Paucity of renal follow-up by school age after neonatal cardiac surgery


Rodriguez-Lopez S, Huynh L, Benisty K, Dancea A, Garros D, Hessey E, Joffe A, Mackie A, Palijan A, Paun A, Pizzi M, Riglea T, Zappitelli M, Morgan C.Cardiol Young. 2020 May 19:1-7. doi: 10.1017/S1047951120001067. Online ahead of print.PMID: 32425142



Introduction: There are little data about renal follow-up of neonates after cardiovascular surgery and no guidelines for long-term renal follow-up. Our objectives were to assess renal function follow-up practice after neonatal cardiac surgery, evaluate factors that predict follow-up serum creatinine measurements including acute kidney injury following surgery, and evaluate the estimated glomerular filtration rate during follow-up using routinely collected laboratory values.

Methods: Two-centre retrospective cohort study of children 5-7 years of age with a history of neonatal cardiac surgery. Univariable and multivariable analyses were performed to determine factors associated with post-discharge creatinine measurements. Glomerular filtration rate was estimated for each creatinine using a height-independent equation.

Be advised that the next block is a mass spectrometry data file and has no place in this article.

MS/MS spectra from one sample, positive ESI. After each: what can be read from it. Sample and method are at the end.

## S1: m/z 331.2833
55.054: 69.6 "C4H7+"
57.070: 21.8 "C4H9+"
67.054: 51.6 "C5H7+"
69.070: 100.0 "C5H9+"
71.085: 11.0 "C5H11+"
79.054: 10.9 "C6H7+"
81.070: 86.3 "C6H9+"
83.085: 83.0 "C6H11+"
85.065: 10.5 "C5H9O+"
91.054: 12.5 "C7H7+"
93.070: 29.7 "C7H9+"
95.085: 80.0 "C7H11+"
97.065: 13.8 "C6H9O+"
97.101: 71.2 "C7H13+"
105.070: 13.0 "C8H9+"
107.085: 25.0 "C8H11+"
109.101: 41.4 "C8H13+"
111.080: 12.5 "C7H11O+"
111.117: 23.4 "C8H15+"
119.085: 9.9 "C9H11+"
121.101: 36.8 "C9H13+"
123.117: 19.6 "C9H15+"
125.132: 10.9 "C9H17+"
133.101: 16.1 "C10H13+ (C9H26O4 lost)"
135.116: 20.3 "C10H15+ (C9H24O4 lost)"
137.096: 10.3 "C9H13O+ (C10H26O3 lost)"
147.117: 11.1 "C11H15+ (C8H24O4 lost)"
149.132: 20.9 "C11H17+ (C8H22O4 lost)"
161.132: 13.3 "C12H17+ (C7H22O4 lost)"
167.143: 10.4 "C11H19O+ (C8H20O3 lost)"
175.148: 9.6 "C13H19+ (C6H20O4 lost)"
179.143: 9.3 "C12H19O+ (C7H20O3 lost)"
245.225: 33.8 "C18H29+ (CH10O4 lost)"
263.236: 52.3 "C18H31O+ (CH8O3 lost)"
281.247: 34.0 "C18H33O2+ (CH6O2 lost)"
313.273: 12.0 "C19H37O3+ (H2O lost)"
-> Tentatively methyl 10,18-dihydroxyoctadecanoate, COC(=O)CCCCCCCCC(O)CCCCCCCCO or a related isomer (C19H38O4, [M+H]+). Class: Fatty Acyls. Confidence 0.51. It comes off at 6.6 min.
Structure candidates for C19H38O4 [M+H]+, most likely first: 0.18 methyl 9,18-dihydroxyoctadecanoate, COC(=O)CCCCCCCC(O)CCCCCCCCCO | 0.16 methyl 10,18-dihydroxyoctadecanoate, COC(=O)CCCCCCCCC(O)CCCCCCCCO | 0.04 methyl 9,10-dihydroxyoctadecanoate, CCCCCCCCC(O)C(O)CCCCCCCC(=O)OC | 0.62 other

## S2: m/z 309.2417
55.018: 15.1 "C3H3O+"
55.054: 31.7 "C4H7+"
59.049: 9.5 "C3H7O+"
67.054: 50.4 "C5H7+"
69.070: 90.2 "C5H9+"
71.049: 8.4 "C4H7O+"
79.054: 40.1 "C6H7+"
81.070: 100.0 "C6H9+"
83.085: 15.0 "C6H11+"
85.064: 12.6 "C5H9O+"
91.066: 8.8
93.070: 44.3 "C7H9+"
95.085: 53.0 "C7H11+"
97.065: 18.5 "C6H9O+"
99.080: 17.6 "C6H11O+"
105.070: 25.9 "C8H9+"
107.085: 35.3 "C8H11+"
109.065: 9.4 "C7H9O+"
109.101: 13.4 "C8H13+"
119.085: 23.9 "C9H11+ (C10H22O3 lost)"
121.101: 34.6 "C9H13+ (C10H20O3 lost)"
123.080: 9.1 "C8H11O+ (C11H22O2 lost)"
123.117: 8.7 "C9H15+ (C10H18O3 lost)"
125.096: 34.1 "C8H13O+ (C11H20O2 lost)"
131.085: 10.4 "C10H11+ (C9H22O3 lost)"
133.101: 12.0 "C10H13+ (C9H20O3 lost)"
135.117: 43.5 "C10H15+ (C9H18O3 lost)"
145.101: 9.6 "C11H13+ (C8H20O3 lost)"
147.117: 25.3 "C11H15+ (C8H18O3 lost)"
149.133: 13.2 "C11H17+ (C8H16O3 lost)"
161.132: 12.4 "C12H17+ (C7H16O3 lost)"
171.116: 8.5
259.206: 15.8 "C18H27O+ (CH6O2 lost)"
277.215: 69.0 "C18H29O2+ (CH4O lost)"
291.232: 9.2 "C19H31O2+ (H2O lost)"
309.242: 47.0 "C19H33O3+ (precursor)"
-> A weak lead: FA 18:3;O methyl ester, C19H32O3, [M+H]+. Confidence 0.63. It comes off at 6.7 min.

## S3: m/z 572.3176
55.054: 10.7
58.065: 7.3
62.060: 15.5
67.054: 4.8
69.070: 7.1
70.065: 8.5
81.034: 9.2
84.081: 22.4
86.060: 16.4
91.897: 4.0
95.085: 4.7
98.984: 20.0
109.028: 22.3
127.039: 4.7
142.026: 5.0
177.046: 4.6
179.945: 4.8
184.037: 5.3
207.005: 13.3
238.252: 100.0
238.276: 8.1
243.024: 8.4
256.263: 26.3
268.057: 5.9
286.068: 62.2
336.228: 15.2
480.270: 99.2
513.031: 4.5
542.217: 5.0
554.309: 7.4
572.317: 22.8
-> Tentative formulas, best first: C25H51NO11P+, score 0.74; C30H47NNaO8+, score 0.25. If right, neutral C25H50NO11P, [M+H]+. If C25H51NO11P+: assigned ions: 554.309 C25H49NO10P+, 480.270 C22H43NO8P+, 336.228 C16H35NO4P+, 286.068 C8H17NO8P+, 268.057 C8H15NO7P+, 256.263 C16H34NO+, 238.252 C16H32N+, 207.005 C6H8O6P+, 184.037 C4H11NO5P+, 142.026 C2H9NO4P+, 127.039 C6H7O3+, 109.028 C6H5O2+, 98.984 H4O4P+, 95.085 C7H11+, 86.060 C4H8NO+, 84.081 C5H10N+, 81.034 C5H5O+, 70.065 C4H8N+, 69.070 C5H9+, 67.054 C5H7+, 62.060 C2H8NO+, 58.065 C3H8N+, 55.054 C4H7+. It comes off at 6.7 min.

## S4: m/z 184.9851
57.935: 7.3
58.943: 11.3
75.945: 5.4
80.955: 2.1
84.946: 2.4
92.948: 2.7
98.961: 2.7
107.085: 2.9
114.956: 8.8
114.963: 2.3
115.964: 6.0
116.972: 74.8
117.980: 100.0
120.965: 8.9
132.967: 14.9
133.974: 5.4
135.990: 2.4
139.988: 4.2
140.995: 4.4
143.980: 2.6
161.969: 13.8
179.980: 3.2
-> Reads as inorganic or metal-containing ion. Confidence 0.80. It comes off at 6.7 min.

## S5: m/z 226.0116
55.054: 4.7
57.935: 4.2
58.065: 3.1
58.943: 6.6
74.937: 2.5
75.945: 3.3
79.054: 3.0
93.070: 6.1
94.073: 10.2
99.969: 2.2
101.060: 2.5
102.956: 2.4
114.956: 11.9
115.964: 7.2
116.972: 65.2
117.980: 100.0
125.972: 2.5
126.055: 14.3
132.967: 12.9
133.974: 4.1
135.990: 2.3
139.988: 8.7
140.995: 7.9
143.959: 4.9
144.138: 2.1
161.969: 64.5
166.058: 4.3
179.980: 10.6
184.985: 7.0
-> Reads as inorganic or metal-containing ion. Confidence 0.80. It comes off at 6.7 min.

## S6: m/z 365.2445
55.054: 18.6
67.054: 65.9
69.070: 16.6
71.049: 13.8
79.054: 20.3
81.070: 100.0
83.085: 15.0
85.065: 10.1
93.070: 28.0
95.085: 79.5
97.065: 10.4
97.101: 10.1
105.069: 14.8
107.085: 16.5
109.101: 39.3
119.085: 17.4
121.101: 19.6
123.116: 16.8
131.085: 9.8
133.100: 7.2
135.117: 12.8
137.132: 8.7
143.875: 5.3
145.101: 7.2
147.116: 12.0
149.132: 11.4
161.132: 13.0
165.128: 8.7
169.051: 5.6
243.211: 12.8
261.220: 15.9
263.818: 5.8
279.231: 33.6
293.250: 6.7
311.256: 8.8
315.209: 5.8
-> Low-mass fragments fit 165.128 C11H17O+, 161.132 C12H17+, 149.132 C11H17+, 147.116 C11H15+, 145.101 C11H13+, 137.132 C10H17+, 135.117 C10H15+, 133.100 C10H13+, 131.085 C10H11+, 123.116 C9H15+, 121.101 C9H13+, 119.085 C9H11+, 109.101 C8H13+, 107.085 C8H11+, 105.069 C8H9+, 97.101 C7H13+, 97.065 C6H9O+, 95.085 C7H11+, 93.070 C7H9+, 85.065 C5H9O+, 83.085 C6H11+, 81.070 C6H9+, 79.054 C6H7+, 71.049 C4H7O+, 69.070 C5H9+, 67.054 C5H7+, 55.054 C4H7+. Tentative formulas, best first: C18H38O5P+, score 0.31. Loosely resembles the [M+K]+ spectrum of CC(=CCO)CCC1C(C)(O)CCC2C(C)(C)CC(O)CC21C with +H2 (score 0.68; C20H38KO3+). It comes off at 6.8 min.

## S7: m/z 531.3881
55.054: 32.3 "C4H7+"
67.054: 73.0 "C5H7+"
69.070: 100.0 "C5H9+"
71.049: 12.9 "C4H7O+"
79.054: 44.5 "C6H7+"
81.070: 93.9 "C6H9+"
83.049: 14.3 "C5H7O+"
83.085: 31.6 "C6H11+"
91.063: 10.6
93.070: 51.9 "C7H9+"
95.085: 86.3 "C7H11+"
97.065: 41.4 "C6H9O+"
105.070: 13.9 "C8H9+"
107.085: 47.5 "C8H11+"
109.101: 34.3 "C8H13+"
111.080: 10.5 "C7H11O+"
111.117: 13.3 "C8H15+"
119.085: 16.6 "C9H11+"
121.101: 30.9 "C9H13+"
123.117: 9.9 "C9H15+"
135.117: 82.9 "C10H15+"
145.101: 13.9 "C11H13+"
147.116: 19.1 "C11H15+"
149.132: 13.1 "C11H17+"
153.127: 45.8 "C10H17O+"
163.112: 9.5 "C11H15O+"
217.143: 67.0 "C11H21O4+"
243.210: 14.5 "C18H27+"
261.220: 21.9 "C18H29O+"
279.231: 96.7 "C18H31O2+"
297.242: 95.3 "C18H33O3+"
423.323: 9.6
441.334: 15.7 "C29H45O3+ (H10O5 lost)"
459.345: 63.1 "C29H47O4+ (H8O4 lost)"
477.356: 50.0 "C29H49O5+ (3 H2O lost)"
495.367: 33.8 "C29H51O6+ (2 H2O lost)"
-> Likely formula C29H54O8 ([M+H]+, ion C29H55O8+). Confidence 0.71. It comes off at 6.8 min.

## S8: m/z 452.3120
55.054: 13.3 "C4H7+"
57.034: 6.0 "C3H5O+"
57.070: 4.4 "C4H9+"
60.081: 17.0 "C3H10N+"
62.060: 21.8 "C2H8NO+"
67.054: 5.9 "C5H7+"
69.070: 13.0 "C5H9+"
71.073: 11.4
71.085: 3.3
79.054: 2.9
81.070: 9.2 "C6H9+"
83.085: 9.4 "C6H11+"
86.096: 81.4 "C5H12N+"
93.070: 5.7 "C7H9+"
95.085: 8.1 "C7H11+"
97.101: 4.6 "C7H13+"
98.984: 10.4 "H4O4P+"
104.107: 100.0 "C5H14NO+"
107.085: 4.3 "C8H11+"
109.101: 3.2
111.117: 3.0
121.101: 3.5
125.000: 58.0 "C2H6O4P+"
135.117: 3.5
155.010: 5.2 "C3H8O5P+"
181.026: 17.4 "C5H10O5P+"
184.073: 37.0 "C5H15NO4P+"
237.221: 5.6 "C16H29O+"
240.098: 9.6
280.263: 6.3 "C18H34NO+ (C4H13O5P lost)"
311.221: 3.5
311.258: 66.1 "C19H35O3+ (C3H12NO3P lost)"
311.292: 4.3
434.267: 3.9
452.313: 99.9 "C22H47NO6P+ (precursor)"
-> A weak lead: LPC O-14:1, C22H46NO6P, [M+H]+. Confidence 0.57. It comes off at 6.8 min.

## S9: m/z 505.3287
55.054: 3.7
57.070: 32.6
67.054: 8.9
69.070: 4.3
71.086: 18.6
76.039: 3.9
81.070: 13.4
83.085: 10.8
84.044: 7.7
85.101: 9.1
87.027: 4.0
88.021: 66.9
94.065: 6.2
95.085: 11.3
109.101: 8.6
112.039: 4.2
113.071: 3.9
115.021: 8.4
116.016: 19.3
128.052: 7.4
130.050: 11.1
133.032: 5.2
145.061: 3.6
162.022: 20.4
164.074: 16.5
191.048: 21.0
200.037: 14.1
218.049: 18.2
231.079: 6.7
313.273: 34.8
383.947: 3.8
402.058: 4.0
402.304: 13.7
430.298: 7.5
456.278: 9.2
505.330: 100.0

Results: Seventeen of 55 children (30%) did not have any creatinine measured following discharge after surgery until the end of study follow-up, which occurred at a median time of 6 years after discharge. Of the 38 children who had the kidney function checked, 15 (40%) had all of their creatinine drawn only in the context of a hospitalisation or emergency department visit. Acute kidney injury following surgery did not predict the presence of follow-up creatinine measurements.

Conclusions: A large proportion of neonates undergoing congenital heart repair did not have a follow-up creatinine measured in the first years following surgery. In those that did have a creatinine measured, there did not appear to be any identified pattern of follow-up. A follow-up system for children who are discharged from cardiac surgery is needed to identify children with or at risk of chronic kidney disease.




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